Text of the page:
RIM isn’t the only handset vendor wading through the slop at the moment, and Nokia’s financials this week made for grim reading. The firm posted a $97.5m (€71m) operating loss for the third quarter of 2011, a sharp fall from the €403m profit the firm recorded in the same period of 2010. Nokia’s net sales decreased 13 per cent to €8.98bn, €1.2bn down from the €10.3bn it amassed in the same period last year.
Despite the results, CEO Stephen Elop sported the brave face Nokia pays him to wear so well.
“I am encouraged by the progress we made during Q3, while noting that there are still many important steps ahead in our journey of transformation,” he said. “With each step, you will see us methodically implement our strategy, pursuing steady improvement through a period that has known transition risks, while also dealing with the various unexpected ups and downs that typify the dynamic nature of our industry.”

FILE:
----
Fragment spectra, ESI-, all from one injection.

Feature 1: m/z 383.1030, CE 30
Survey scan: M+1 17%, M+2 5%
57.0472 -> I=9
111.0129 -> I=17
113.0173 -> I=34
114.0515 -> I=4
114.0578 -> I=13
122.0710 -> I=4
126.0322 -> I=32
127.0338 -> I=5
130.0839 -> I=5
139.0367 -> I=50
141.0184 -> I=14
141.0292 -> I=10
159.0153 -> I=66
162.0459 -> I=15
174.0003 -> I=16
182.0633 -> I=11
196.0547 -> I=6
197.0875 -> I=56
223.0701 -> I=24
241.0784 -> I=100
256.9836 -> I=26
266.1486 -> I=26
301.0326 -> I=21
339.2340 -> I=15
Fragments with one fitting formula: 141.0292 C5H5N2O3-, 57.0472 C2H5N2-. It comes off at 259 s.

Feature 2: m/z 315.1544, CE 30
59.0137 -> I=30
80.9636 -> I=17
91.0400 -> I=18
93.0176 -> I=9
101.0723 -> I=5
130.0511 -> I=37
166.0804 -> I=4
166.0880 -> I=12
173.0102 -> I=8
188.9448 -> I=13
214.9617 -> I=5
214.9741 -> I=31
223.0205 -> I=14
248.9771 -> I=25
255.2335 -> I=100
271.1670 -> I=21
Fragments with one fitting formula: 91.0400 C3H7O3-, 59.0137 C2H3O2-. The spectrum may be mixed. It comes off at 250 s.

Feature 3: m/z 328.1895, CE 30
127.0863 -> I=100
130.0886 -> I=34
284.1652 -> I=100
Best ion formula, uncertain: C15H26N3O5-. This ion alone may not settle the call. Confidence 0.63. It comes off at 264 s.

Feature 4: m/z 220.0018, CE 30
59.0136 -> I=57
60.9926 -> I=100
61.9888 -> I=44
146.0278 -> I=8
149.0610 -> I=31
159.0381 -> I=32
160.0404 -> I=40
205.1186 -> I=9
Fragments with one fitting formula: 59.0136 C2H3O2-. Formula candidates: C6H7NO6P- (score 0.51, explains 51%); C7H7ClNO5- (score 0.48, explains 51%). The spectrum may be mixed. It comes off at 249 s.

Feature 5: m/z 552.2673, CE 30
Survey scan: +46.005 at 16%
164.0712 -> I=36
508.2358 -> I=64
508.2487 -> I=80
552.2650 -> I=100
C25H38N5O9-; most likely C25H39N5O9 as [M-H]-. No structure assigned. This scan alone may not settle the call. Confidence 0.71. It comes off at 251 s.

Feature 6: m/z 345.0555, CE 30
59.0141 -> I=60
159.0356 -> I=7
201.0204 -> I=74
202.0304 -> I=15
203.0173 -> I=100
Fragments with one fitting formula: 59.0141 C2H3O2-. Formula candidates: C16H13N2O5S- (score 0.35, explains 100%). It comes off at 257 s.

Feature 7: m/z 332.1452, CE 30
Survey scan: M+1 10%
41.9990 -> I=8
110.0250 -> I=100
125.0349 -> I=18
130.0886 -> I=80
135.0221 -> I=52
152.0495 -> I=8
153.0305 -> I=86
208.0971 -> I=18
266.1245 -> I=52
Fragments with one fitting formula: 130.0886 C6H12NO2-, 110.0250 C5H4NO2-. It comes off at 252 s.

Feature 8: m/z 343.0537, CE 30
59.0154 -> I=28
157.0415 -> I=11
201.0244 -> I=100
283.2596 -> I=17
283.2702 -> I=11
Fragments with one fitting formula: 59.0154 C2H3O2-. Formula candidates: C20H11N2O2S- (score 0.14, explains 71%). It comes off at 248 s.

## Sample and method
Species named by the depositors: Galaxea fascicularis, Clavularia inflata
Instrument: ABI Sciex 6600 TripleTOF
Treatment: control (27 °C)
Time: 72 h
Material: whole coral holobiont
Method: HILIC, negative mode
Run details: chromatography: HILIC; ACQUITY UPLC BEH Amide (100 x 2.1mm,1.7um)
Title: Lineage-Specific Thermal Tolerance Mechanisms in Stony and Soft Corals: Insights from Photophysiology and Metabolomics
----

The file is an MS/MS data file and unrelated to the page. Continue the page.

What the firm desperately needs to do is get its Microsoft WP7 handset(s) into the marketplace and an announcement on this very topic is universally anticipated at next week’s NokiaWorld event in London. The firm has a history of unveiling devices that do not become commercially available for another few months, so it seems likely it will miss this year’s traditional Christmas boom. And given the state of many economies at the moment, it’s probably a good Christmas to miss.